I was sitting with one of my former clients recently and we were talking about his procurement journey which encompassed a 14-month strategic sourcing engagement. During this project, we were able to right-size the supply base, drive procurement efficiencies, and realize incredible financial results. As we continued to reflect on what was accomplished we discussed what happens next and the “so now what” question was raised. Although we had created incredible value for this client through strategic sourcing, he was not sure how to continue to create value to this organization with the supply base. As I started racing through all the various components of procurement transformation the resounding next step was the establishment of a supplier management program.
The idea of a supplier management is very simply defined as a program that promotes collaboration with your supply base to optimize the maximum value out of the mutual relationship and to foster that relationship. The benefits of such a program are vast and quantifiable, based on improved lead times in the supply chain. For instance, the Just in Time programs of Toyota and its suppliers aimed at reducing quality defects or the rollout of Six Sigma processes with aircraft engine suppliers of GE to suppliers assisting with product innovation as described by my colleague’s post “Leveraging Supplier for Growth – not just cost savings (March 2011).” All of these areas of value creation to a company can be realized through a sound supplier management program. This is the first of many other posts in which we would like to share some of the tools and processes that can be used to establish a high performing supplier management program.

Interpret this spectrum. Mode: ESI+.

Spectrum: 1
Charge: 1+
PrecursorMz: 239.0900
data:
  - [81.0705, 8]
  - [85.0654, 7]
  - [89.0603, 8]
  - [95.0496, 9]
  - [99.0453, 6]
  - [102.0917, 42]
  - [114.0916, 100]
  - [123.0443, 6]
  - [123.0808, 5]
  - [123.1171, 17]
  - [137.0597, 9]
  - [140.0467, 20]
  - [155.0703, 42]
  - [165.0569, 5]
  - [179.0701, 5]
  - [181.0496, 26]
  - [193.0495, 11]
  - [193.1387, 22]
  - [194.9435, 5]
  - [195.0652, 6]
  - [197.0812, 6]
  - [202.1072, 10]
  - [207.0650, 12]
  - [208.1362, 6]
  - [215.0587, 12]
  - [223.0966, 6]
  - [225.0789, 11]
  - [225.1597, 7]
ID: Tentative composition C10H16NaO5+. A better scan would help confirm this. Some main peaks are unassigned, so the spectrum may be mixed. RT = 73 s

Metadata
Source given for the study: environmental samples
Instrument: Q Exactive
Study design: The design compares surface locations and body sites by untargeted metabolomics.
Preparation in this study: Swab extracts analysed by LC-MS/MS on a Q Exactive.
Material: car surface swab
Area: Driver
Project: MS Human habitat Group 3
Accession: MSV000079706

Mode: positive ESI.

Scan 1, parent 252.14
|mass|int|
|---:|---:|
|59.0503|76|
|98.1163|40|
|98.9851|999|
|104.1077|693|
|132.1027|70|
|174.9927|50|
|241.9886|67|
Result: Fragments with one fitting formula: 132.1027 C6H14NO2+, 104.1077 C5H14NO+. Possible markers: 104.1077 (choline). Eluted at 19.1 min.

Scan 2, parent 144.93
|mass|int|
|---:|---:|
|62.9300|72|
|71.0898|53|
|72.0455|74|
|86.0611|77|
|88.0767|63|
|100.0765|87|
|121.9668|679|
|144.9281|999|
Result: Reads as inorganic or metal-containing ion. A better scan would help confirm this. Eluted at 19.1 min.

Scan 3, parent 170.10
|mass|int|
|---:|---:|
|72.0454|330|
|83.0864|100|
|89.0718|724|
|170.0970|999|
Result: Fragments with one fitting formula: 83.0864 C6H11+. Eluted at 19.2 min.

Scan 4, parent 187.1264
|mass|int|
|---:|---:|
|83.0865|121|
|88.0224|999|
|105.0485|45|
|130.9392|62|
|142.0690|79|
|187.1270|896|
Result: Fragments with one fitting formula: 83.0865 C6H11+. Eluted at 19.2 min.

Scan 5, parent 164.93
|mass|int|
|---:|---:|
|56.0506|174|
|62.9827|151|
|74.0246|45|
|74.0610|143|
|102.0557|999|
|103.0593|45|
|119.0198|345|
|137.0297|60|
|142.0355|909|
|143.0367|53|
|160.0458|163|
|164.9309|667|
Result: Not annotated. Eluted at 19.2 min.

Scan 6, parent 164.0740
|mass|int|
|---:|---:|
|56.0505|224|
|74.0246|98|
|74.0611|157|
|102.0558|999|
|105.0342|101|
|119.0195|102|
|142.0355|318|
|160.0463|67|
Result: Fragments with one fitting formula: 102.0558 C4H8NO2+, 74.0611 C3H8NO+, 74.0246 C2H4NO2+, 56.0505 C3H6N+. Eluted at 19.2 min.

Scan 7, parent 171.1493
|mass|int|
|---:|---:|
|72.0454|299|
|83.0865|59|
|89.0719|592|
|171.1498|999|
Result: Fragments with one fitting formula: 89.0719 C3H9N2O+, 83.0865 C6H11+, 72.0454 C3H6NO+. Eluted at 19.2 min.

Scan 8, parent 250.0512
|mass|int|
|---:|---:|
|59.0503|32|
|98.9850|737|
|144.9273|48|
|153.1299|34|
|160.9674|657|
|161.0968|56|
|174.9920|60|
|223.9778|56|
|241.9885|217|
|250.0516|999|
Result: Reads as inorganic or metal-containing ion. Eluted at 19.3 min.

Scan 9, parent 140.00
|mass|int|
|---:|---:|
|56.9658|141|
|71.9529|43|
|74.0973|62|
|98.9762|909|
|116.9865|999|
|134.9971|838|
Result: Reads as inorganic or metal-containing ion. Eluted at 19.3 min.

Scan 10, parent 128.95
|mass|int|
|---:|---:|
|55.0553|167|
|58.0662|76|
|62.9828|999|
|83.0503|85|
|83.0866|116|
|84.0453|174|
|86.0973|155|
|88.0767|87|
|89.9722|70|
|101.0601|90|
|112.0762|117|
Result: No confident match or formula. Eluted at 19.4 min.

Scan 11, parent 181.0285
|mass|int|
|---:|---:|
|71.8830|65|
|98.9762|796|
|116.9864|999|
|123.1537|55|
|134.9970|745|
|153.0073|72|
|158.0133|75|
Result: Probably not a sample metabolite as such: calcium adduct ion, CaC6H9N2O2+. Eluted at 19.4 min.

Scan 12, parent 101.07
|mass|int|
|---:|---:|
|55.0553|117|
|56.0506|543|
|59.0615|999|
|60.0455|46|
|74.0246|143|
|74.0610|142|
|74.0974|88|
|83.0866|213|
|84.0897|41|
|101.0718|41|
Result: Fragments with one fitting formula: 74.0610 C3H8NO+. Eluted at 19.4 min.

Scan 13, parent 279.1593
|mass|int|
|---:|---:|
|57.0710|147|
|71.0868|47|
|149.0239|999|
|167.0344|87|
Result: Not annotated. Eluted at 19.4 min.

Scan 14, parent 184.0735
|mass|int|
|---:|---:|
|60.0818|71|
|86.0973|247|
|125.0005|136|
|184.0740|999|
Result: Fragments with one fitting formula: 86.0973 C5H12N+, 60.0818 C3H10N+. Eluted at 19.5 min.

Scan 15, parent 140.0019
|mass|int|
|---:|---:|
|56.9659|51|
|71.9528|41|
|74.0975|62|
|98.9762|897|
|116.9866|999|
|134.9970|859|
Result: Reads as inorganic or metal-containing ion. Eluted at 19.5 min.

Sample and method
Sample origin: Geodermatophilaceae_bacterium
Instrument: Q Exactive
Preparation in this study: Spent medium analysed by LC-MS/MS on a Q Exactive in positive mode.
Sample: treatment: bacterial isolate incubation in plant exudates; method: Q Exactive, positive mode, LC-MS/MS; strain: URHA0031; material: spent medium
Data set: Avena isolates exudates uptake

Relationship Segmentation Plan
The first process we would like to share is putting in place a supplier relationship management program based on a prescribed segmentation plan. Similar to an inventory segmentation plan, a company should look to segment their supplier relationships into “A, B, C” relationships so to optimize the work based relationships. A relationship with a supplier runs the gambit between transactional vendors to a strategic supplier. The segmentation plan needs to be created based on a set of criteria that is established by a highly cross functional team. Team members should represent stakeholders from functional areas such as product design/engineering, finance, marketing and procurement but could include a broader stakeholder team as well.
Common segmentation criteria could be the company’s ability to operate one’s business in relation to the supplier or supplier’s impact to the companies end customer or the supplier’s current long lead times. Based on these criteria the supply base should be broken into segments such as “Segment A” or the top 20%, “Segment B” or the next 30% and “Segment C” the bottom 50% of supplier criticality to the business. Once the segments are created, establishing the operating parameter in regards to how the supplier relationships will be managed based on the segment will be important. Some leading practices for “Segment A” suppliers would include quarterly relationship meetings, formalized communication and escalation plans and sharing future business and sales plans. On the other end of the spectrum, “Segment C” suppliers require less involvement and the relationship would entail minimal contract management, performance data compilation and minimal formalization of issue resolution processes.
In my next post, I look forward to sharing some of the other components of a well-established supplier management program including tools and processes around performance management and supplier development.